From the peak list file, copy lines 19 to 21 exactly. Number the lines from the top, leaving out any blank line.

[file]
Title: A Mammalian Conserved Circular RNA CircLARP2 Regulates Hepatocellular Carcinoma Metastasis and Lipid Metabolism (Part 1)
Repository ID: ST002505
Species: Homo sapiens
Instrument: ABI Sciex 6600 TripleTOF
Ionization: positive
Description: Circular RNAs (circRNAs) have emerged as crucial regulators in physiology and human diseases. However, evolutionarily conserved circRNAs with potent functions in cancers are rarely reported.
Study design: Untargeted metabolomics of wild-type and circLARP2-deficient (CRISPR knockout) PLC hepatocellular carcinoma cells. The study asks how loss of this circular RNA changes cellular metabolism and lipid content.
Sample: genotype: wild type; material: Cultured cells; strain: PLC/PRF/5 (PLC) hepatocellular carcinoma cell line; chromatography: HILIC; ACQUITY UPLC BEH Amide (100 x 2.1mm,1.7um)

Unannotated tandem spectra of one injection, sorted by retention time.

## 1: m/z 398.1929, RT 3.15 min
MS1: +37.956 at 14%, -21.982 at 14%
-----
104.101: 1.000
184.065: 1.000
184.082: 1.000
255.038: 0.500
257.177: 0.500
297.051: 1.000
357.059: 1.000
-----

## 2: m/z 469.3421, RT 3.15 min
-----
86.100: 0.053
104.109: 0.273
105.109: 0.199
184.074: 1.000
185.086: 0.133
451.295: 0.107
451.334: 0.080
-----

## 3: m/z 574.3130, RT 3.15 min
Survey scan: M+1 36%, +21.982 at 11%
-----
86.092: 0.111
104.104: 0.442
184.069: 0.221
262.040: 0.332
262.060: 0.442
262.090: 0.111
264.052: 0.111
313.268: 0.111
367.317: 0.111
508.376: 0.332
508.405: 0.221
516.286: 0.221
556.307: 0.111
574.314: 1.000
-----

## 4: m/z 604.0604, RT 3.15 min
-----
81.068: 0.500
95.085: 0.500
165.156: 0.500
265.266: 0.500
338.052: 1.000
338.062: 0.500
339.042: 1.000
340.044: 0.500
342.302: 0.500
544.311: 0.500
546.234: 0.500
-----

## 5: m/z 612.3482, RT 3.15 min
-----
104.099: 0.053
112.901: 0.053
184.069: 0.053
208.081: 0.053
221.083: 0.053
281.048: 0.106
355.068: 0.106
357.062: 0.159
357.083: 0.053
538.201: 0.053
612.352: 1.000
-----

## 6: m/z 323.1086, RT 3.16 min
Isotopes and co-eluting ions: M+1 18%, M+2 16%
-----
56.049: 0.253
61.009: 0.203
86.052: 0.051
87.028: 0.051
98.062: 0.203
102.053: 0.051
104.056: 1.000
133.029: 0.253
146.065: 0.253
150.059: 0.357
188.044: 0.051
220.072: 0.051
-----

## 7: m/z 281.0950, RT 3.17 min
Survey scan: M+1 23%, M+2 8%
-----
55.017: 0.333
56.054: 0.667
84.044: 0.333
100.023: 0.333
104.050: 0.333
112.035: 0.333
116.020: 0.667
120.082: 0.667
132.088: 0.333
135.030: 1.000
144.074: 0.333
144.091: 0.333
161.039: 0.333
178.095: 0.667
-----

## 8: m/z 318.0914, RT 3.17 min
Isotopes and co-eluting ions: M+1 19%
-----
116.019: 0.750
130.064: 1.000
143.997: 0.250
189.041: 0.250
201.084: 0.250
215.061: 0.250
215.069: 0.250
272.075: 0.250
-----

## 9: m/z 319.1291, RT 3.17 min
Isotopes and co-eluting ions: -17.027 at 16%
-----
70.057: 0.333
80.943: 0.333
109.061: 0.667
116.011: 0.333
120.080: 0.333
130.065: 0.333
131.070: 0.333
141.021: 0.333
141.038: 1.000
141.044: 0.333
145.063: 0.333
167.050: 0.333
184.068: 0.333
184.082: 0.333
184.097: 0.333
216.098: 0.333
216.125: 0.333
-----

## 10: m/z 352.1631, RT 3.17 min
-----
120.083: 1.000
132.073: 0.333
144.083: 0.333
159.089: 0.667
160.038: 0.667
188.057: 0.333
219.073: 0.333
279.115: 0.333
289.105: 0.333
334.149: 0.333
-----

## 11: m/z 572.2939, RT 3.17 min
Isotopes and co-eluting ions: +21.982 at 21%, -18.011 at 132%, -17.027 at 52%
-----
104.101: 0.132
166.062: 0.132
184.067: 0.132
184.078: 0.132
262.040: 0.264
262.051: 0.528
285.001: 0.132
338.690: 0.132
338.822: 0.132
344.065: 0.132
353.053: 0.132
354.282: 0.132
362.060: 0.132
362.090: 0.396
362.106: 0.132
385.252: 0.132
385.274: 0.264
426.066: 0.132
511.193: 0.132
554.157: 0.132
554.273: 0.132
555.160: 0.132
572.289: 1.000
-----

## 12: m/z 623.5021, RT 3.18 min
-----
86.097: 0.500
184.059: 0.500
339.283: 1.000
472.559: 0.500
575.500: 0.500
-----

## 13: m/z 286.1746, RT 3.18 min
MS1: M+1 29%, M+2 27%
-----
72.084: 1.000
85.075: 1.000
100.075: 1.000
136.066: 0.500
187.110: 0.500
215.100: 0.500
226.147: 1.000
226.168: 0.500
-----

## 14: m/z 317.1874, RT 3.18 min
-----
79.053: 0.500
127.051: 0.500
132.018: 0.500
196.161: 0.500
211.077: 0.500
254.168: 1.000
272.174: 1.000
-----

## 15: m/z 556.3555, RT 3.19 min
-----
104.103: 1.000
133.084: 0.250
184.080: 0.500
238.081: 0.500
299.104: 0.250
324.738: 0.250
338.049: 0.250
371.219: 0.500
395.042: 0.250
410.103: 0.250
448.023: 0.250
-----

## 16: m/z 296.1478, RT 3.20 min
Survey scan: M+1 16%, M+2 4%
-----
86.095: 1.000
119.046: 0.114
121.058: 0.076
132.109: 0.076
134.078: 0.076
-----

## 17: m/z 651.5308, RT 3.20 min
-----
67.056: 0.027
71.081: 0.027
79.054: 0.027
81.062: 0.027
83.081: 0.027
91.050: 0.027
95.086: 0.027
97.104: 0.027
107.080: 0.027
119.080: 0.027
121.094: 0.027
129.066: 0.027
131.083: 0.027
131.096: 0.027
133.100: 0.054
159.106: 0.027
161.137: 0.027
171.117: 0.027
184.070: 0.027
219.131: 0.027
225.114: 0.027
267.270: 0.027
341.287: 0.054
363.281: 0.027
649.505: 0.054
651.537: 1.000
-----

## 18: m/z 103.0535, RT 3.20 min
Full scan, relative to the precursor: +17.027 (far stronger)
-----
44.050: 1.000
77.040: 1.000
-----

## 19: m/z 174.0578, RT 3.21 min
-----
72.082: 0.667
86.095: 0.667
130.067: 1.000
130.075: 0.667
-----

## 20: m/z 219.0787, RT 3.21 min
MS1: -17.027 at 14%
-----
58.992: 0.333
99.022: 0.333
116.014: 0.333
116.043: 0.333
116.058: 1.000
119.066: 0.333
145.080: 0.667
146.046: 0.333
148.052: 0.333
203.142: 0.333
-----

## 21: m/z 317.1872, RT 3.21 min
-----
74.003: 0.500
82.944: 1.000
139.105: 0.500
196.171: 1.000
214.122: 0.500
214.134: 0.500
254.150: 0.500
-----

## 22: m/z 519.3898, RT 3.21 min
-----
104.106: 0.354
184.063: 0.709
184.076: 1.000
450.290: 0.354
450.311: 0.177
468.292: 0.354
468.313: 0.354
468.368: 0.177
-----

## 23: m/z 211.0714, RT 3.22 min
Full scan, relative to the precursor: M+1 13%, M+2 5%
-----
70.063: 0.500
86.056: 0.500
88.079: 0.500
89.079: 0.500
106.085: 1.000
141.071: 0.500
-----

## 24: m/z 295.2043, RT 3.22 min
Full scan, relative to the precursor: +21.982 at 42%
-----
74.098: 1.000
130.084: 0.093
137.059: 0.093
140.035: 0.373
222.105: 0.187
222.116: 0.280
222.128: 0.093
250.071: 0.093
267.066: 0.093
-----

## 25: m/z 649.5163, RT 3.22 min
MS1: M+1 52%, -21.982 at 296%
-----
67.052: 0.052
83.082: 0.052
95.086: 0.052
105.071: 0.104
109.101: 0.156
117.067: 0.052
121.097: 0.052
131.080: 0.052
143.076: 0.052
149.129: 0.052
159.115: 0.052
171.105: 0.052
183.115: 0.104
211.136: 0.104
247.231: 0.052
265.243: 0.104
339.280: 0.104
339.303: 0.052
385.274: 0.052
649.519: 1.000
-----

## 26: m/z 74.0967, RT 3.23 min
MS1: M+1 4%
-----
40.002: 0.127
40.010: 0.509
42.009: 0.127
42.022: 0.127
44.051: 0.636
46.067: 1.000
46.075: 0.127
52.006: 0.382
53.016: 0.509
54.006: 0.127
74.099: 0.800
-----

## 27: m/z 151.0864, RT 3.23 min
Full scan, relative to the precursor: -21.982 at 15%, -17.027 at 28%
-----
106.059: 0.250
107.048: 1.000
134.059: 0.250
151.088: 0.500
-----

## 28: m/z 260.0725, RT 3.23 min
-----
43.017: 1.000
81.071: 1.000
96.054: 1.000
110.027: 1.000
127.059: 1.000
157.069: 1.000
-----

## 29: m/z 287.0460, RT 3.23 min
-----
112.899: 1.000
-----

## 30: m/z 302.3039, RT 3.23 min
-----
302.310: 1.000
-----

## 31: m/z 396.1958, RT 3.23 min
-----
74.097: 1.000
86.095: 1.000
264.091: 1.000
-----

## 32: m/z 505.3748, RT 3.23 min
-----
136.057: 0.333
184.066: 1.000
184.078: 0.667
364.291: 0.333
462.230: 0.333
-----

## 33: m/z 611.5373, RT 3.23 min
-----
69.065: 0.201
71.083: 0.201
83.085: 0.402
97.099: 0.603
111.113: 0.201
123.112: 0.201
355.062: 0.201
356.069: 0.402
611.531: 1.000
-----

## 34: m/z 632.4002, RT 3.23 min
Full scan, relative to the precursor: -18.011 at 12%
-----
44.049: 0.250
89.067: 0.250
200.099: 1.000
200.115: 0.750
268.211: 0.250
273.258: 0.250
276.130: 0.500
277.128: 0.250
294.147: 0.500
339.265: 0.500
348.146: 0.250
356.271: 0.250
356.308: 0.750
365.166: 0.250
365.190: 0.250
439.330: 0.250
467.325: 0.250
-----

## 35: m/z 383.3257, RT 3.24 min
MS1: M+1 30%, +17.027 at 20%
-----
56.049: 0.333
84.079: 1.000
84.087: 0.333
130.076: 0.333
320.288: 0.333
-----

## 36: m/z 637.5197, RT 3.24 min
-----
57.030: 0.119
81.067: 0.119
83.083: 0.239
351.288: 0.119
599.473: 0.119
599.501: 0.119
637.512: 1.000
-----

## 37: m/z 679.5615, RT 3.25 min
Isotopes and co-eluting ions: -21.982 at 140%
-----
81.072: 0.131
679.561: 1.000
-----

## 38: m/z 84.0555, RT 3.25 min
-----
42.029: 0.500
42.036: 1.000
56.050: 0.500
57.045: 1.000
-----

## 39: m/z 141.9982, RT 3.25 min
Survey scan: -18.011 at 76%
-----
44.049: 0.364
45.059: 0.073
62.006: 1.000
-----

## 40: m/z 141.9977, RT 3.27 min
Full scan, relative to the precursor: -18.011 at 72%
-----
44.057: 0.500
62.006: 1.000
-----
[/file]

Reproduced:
357.059: 1.000
-----

## 2: m/z 469.3421, RT 3.15 min